Brazil is in another league altogether. If Modi has sought to keep out of Trump’s bad books, Bolsonaro has jumped right into his good books. While Bolsonaro believes he is doing the right thing by riding on Trump, he is in fact laying down Brazilian autonomy at the feet of the US. The author describes the Brazilian far right as lacking independent thinking in their understanding of the relationship with Trump and in a way, almost ridicules them. In this scenario Chaulia prescribes a change in Brazilian policy in moving back to south-south cooperation rather than its current motive of promoting a north-south axis.
This seems to be the only issue with such a book. Advocating changes, prescriptions or providing for possible futuristic scenarios could fall flat with the forever changing decisions of Trump. Professor Chaulia deserves credit for looking at almost every alternative posed to these emerging powers. However, one cannot think of all circumstances or foresee the events of the future. Trumped provides detailed insight into the events of today but how much longer will it still be relevant is highly debatable.
An interesting aspect of this book is that while it focuses on the four countries highlighted above, he also looks at the effects on others in the region. From China, Afghanistan and Pakistan in India’s neighbourhood to Iran and Syria in Turkeys neighbourhood. Trumped therefore focuses on the effect of the Trump factor on most regional actors and diversifies the scope of the book, bringing narratives from multiple recipients of Trump’s blundering foreign policy.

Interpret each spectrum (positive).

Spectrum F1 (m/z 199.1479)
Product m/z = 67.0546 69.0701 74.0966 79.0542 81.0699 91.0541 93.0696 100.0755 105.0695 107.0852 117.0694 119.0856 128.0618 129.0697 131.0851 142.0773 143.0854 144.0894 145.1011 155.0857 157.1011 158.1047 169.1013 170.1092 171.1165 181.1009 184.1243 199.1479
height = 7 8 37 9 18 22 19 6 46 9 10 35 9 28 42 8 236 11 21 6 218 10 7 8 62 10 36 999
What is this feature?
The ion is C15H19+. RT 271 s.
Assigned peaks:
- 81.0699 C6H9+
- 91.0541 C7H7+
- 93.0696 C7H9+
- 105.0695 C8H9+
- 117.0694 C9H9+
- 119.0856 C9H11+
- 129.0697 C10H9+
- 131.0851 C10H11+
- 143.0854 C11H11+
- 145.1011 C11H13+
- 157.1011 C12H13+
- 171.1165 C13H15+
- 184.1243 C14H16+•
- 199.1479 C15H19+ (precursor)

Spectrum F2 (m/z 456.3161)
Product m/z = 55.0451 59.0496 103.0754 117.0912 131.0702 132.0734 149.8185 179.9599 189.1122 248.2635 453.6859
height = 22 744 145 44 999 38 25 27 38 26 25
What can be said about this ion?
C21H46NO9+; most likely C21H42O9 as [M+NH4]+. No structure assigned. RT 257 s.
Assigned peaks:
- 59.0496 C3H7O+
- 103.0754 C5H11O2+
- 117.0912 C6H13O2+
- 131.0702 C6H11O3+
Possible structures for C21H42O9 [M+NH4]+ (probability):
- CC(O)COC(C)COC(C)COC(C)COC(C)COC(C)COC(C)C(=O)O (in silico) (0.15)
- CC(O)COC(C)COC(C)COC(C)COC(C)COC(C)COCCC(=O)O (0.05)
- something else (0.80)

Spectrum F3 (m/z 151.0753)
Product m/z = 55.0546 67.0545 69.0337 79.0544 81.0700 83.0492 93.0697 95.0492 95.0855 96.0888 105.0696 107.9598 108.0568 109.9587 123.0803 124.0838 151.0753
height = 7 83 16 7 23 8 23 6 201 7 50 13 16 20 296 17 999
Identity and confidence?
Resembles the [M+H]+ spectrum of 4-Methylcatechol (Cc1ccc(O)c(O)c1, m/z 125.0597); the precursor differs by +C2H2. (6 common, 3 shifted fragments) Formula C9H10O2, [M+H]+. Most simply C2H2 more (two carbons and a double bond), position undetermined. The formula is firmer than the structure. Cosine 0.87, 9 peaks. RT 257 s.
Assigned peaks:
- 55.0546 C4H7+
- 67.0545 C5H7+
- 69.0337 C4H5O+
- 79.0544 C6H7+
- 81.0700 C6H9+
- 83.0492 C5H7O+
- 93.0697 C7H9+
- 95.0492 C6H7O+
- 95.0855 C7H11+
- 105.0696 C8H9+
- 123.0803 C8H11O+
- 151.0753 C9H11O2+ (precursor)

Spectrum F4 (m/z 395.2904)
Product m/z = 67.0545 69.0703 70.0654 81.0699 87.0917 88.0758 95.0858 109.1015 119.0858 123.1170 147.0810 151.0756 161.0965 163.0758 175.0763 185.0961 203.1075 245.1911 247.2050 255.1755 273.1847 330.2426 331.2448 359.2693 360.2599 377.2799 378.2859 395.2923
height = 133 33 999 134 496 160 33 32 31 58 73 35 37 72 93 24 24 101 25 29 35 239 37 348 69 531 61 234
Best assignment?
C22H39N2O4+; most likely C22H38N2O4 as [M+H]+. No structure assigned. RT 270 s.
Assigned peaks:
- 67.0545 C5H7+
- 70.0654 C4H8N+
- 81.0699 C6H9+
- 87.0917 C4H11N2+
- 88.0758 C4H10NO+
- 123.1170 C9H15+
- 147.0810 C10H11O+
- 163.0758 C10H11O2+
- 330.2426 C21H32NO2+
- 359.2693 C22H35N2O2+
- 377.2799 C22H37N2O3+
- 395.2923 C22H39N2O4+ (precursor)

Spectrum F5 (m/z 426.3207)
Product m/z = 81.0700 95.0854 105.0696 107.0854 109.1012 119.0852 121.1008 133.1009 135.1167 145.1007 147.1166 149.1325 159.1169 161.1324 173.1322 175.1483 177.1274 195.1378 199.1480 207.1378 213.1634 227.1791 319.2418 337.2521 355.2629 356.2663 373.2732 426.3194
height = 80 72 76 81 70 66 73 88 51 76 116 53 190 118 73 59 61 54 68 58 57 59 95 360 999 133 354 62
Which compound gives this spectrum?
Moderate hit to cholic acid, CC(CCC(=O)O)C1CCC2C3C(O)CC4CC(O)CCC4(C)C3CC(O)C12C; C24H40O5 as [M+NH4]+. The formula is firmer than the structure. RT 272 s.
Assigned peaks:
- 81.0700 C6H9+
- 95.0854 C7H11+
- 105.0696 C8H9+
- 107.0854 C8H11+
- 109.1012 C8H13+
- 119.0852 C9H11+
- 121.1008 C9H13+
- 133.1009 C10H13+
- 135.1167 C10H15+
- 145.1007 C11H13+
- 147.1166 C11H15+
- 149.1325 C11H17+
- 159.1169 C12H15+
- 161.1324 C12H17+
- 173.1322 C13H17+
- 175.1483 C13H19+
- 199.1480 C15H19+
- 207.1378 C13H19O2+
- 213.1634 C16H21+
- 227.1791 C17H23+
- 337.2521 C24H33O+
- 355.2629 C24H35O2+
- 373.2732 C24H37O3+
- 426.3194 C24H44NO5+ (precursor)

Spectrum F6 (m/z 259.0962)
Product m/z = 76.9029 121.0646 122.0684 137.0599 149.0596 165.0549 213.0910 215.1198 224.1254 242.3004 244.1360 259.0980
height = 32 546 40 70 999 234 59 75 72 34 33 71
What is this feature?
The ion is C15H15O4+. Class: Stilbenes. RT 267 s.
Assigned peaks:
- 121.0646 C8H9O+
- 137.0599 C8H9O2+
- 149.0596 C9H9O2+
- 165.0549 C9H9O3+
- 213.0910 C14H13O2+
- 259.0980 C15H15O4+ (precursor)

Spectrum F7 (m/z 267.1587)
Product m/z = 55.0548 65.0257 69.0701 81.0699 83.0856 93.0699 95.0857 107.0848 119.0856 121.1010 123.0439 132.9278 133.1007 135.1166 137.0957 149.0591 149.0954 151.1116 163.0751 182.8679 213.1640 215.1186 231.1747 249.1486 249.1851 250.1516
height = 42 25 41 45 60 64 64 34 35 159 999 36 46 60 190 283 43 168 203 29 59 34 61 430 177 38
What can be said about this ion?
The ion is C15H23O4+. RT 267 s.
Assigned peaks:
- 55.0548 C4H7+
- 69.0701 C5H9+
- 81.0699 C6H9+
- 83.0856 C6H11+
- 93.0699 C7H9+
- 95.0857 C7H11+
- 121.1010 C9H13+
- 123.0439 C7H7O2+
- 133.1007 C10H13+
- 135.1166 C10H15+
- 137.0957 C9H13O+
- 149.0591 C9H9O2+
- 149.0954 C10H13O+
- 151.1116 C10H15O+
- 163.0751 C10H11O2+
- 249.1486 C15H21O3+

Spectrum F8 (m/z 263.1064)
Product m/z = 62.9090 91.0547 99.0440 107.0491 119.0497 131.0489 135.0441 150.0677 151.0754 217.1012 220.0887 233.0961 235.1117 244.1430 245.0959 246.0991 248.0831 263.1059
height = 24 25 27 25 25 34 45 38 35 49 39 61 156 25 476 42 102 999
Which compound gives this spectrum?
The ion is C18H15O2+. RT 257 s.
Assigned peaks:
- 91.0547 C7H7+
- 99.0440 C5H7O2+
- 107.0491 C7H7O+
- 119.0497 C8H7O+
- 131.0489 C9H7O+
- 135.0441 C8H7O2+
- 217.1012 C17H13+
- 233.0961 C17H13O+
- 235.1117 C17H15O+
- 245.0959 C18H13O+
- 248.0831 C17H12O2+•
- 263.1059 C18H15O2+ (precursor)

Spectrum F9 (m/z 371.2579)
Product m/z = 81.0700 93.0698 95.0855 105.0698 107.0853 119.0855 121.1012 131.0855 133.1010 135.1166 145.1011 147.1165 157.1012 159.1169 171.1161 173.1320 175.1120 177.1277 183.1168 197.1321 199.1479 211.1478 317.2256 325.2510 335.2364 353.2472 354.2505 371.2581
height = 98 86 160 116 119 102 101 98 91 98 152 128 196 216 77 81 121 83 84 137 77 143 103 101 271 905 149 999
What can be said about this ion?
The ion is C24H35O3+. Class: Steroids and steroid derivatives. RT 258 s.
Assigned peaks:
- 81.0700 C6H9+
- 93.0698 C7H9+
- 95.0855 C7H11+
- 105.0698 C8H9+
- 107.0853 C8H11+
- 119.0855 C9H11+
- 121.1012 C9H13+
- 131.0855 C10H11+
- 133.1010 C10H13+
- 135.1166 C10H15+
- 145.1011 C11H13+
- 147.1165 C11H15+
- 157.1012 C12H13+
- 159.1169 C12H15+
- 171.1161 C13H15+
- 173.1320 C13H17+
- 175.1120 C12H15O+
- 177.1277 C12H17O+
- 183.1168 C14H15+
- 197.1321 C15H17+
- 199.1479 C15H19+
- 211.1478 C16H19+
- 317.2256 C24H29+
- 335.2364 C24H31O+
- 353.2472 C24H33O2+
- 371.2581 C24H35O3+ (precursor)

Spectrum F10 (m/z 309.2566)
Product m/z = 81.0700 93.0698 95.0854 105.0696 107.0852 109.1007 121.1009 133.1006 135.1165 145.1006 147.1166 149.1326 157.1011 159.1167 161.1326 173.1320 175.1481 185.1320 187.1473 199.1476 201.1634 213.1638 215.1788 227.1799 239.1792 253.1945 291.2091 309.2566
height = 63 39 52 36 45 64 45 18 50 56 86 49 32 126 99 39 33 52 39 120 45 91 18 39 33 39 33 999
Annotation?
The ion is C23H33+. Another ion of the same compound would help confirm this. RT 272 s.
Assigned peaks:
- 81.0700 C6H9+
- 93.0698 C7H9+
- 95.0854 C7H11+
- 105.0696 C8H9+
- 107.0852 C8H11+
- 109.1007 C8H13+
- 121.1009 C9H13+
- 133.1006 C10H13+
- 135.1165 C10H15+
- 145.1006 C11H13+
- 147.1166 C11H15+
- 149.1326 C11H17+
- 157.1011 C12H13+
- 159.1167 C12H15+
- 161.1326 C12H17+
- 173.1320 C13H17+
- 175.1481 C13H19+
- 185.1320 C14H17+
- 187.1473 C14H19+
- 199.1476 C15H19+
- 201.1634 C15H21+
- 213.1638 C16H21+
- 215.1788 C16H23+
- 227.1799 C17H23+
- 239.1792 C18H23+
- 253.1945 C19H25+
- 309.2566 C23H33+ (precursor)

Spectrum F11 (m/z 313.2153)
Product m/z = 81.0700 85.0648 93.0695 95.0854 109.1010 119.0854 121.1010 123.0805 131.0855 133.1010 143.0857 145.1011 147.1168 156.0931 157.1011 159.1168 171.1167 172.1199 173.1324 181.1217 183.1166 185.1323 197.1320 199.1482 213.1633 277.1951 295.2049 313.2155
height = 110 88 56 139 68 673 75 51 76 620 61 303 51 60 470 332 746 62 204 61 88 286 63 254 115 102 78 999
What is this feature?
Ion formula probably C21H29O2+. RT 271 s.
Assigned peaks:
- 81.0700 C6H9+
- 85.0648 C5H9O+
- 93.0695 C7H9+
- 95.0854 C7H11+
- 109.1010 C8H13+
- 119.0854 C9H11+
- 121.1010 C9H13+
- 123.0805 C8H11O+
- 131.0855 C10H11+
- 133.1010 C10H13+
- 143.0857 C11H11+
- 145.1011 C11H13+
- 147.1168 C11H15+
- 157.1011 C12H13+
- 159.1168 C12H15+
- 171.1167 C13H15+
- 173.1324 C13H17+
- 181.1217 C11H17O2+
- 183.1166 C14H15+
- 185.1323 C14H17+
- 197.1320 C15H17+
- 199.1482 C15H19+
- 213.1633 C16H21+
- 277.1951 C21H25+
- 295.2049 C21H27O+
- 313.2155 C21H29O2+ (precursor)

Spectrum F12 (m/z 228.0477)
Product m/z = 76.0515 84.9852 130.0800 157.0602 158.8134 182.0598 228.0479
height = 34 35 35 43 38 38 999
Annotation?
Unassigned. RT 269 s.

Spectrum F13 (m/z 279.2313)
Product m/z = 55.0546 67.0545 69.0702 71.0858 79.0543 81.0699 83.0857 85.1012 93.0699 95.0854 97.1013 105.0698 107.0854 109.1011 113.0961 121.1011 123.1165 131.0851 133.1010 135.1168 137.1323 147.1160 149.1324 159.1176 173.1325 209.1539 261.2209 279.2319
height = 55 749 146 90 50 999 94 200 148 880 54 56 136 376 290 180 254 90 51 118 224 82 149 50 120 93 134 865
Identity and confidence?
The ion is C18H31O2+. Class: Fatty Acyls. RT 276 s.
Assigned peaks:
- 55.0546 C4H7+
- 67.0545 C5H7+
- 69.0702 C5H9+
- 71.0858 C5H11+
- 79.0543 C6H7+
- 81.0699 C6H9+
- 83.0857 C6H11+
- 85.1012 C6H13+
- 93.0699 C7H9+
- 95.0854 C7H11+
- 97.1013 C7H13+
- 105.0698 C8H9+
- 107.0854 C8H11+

Dr Chaulia paints the current changes in the international order in a very straight forward way. His suggestions and rhetoric bring all focus to the situation at hand, and though Trumped may focus on a multitude of issues, it does not deviate from the main crux of the matter at all which is, that the coming of Trump has drastically affected the world order as we know it. His suggestion that “Trump has dealt the post-cold war liberal international order a hard kick in the solar plexus” perhaps best describes the current scenario.
This in fact brings one to another important aspect of the book. The author’s use of metaphors and innuendos throughout the book brings forth a sense of humour in the way in which he perceives international politics. Not many have looked at China as being akin to an 800 pound gorilla or indeed compared getting votes in the Senate for international endorsement as being equal to boiling the ocean. One would expect a book written by such a renowned scholar to be highly academic. However, the language used and the explanations provided portray the book in a very differently light. It is a book that can be read by all and keeps the reader engrossed in the unique perspectives provided.
Prospects for U.S.-China Relations in the Biden Era